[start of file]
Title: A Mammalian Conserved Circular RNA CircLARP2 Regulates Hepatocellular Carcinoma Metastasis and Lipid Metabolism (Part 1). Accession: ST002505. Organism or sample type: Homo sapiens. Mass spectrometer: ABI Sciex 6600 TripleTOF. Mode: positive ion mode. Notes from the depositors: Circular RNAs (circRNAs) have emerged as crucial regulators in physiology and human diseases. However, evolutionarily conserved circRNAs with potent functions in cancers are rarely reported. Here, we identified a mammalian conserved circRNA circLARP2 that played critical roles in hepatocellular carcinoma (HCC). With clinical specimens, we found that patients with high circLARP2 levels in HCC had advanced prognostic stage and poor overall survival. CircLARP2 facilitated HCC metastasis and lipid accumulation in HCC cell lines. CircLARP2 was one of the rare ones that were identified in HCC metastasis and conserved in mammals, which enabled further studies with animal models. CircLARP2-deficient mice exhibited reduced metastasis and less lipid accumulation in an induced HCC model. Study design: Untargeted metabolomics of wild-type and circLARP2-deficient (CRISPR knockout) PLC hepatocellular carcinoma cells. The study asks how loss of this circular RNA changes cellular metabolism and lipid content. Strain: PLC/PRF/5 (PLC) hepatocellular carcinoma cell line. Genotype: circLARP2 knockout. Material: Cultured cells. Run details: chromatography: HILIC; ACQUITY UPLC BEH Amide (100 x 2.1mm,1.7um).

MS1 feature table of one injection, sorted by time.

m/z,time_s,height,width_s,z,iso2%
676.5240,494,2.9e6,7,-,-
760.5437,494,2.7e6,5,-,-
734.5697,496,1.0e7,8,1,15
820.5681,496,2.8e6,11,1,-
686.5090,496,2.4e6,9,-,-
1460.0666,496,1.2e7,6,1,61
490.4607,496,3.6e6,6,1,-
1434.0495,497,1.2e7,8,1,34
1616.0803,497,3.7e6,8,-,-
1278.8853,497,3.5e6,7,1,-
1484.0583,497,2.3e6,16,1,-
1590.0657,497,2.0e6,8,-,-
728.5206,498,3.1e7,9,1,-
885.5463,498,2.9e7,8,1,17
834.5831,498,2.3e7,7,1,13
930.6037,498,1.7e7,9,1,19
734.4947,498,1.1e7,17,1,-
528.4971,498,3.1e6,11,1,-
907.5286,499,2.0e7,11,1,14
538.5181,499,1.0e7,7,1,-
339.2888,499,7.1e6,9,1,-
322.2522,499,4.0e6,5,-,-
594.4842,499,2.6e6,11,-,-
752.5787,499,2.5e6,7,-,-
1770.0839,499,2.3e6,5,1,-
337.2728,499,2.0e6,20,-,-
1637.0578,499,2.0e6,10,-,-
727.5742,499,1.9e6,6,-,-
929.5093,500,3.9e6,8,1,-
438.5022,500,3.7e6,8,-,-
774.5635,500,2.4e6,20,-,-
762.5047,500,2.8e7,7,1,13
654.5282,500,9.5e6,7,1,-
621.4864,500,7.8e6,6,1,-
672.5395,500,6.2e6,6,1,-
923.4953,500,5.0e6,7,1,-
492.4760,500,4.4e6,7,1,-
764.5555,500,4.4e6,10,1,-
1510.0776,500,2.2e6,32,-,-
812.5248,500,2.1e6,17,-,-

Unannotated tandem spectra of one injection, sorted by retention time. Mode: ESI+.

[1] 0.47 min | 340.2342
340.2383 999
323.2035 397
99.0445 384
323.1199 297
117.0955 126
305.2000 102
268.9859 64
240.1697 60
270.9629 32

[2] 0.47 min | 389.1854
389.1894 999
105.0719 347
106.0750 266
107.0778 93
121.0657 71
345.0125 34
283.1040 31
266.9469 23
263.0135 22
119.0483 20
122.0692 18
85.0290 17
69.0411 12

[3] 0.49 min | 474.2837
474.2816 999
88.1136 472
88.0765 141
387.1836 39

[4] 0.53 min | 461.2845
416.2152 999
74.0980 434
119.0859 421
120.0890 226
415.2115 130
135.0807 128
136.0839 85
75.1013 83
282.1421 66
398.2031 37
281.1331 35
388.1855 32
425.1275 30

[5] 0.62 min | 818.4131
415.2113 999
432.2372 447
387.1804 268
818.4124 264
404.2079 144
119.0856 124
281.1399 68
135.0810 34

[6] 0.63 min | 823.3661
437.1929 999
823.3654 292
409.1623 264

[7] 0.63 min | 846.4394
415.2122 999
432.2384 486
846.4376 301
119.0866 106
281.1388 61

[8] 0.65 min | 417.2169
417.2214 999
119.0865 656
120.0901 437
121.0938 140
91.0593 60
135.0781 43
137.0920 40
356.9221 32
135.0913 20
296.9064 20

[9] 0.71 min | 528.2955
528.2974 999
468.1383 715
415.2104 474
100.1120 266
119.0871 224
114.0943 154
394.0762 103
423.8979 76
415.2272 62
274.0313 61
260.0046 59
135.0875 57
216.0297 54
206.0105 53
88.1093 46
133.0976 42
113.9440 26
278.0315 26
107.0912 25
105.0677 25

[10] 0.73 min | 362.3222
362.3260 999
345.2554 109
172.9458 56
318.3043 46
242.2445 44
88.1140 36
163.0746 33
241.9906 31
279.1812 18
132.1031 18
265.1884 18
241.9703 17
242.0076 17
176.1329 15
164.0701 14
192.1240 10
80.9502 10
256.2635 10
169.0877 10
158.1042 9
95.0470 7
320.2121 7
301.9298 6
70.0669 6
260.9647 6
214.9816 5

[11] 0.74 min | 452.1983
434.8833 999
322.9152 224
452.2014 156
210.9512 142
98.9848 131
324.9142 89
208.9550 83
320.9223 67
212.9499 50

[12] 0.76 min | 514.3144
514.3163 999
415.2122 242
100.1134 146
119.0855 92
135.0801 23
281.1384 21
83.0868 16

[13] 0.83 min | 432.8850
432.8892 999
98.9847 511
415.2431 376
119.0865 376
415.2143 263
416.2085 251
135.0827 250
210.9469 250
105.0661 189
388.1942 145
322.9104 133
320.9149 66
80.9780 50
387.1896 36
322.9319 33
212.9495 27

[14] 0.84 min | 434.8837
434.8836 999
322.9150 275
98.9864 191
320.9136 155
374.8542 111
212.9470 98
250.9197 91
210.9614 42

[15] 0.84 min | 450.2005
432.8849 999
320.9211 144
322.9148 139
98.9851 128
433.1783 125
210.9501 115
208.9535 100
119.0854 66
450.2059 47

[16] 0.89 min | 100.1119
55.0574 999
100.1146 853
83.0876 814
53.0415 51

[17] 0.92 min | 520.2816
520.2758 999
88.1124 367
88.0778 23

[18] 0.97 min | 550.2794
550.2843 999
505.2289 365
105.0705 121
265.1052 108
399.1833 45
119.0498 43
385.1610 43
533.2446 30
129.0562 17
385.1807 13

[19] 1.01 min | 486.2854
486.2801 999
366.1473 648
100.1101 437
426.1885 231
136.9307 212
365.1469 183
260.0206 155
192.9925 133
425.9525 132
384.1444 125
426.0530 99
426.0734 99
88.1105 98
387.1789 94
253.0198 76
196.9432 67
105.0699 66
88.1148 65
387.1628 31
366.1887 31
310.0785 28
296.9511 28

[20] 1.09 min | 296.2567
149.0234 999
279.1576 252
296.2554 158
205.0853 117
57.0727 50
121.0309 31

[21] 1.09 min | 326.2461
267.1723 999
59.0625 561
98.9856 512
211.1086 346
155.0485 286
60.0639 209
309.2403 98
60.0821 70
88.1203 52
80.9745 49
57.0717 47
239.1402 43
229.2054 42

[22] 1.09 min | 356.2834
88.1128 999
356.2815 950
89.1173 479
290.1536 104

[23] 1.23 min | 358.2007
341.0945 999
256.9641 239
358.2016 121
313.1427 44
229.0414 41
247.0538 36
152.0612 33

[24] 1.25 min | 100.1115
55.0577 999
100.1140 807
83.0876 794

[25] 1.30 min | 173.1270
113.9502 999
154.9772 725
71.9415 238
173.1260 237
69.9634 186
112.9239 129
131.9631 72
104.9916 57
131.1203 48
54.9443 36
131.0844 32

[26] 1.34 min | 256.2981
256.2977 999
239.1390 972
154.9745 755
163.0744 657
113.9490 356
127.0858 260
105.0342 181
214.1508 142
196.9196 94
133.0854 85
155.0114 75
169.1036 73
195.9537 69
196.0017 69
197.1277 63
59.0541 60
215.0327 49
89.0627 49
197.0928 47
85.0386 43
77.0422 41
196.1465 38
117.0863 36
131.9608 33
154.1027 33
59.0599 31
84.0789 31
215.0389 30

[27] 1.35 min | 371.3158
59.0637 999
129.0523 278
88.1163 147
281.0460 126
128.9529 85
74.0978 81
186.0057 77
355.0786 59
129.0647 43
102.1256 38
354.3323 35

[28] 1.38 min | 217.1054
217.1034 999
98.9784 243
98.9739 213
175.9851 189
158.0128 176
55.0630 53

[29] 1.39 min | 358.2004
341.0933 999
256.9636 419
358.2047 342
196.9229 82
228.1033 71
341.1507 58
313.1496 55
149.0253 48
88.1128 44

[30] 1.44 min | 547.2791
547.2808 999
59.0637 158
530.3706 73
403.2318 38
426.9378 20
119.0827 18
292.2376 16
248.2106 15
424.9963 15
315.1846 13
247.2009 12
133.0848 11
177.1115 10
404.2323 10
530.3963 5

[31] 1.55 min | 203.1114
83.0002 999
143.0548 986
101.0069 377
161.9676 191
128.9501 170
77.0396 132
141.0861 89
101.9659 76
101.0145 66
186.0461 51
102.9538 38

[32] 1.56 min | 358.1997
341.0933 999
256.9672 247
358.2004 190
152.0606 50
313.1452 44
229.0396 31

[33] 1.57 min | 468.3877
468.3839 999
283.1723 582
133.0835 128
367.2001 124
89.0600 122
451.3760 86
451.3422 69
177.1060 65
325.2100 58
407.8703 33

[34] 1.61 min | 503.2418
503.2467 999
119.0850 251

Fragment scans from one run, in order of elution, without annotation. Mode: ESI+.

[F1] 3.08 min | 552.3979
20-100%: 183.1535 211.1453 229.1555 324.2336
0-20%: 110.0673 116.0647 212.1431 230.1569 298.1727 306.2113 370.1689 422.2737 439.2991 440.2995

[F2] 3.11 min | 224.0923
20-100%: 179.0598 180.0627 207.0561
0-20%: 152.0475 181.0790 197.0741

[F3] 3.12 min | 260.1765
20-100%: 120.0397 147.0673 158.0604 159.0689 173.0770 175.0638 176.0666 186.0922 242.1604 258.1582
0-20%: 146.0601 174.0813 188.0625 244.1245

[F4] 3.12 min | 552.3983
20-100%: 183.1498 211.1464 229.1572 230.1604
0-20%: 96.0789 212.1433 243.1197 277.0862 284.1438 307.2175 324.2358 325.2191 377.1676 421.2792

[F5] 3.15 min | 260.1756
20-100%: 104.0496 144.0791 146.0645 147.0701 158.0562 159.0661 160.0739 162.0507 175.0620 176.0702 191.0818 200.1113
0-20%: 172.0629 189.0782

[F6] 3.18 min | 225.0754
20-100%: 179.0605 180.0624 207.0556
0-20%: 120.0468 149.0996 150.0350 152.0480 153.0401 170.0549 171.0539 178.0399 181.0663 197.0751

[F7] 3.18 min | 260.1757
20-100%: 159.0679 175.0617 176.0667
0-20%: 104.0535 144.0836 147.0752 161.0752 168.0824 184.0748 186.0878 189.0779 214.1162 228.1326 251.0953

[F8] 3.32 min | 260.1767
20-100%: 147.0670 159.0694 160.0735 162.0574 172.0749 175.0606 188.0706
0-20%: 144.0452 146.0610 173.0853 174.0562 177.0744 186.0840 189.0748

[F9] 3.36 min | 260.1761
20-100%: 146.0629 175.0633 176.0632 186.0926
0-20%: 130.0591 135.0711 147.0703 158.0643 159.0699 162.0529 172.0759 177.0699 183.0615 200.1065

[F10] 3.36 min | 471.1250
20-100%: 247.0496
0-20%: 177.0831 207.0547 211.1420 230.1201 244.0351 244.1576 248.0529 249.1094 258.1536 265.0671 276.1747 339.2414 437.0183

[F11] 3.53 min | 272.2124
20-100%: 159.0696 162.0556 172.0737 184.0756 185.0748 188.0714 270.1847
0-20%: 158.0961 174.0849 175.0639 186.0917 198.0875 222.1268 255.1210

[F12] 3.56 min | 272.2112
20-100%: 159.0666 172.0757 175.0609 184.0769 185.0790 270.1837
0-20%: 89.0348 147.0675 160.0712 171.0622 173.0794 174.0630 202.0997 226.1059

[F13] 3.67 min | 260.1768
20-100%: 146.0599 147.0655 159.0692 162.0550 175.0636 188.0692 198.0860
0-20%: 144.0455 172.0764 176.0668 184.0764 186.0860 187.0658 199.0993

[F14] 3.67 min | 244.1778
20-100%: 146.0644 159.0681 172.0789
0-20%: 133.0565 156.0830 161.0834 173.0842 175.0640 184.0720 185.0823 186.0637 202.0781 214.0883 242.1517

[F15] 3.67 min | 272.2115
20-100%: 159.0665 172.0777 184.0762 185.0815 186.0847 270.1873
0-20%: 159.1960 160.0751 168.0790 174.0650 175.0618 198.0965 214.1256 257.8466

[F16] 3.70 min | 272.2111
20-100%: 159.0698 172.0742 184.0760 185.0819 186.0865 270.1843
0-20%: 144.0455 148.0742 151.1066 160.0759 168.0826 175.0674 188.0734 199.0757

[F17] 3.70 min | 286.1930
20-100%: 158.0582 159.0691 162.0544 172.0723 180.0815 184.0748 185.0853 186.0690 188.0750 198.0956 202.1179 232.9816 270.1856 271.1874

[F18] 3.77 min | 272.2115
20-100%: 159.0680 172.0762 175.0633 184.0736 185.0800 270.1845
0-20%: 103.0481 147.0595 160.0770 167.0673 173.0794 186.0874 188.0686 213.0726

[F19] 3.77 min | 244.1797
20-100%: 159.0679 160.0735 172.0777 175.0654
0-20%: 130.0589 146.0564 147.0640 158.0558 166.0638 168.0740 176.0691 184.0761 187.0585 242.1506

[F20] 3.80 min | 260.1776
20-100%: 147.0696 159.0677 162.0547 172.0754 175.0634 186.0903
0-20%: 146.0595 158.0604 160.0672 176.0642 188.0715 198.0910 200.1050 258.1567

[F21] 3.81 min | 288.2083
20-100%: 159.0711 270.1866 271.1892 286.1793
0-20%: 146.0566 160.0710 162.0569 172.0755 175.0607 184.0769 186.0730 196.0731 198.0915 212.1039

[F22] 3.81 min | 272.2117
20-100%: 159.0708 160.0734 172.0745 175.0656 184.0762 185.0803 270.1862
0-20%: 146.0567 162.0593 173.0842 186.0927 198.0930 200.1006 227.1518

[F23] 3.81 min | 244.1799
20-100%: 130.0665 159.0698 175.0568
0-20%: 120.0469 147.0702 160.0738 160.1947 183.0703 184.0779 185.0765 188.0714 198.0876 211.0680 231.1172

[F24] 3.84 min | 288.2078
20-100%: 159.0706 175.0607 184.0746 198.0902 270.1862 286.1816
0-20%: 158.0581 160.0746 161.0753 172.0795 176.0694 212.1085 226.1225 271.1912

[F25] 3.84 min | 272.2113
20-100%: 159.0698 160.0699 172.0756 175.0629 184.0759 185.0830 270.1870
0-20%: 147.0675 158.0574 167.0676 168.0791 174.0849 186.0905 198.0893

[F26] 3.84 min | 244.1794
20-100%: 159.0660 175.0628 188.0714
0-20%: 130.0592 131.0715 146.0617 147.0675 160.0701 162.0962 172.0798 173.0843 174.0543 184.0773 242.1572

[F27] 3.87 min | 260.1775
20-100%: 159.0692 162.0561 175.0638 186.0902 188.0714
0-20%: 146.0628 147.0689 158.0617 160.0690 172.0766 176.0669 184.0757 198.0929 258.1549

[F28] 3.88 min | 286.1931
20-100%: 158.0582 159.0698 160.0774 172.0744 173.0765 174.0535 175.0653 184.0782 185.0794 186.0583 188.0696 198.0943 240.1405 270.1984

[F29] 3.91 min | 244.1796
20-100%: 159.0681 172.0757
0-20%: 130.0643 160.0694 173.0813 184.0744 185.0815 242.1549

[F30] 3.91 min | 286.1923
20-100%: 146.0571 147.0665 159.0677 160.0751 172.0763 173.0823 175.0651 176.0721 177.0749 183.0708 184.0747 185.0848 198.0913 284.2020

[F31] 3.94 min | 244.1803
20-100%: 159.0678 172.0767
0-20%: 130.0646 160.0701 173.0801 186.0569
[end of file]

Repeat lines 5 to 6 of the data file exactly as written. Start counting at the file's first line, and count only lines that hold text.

760.5437,494,2.7e6,5,-,-
734.5697,496,1.0e7,8,1,15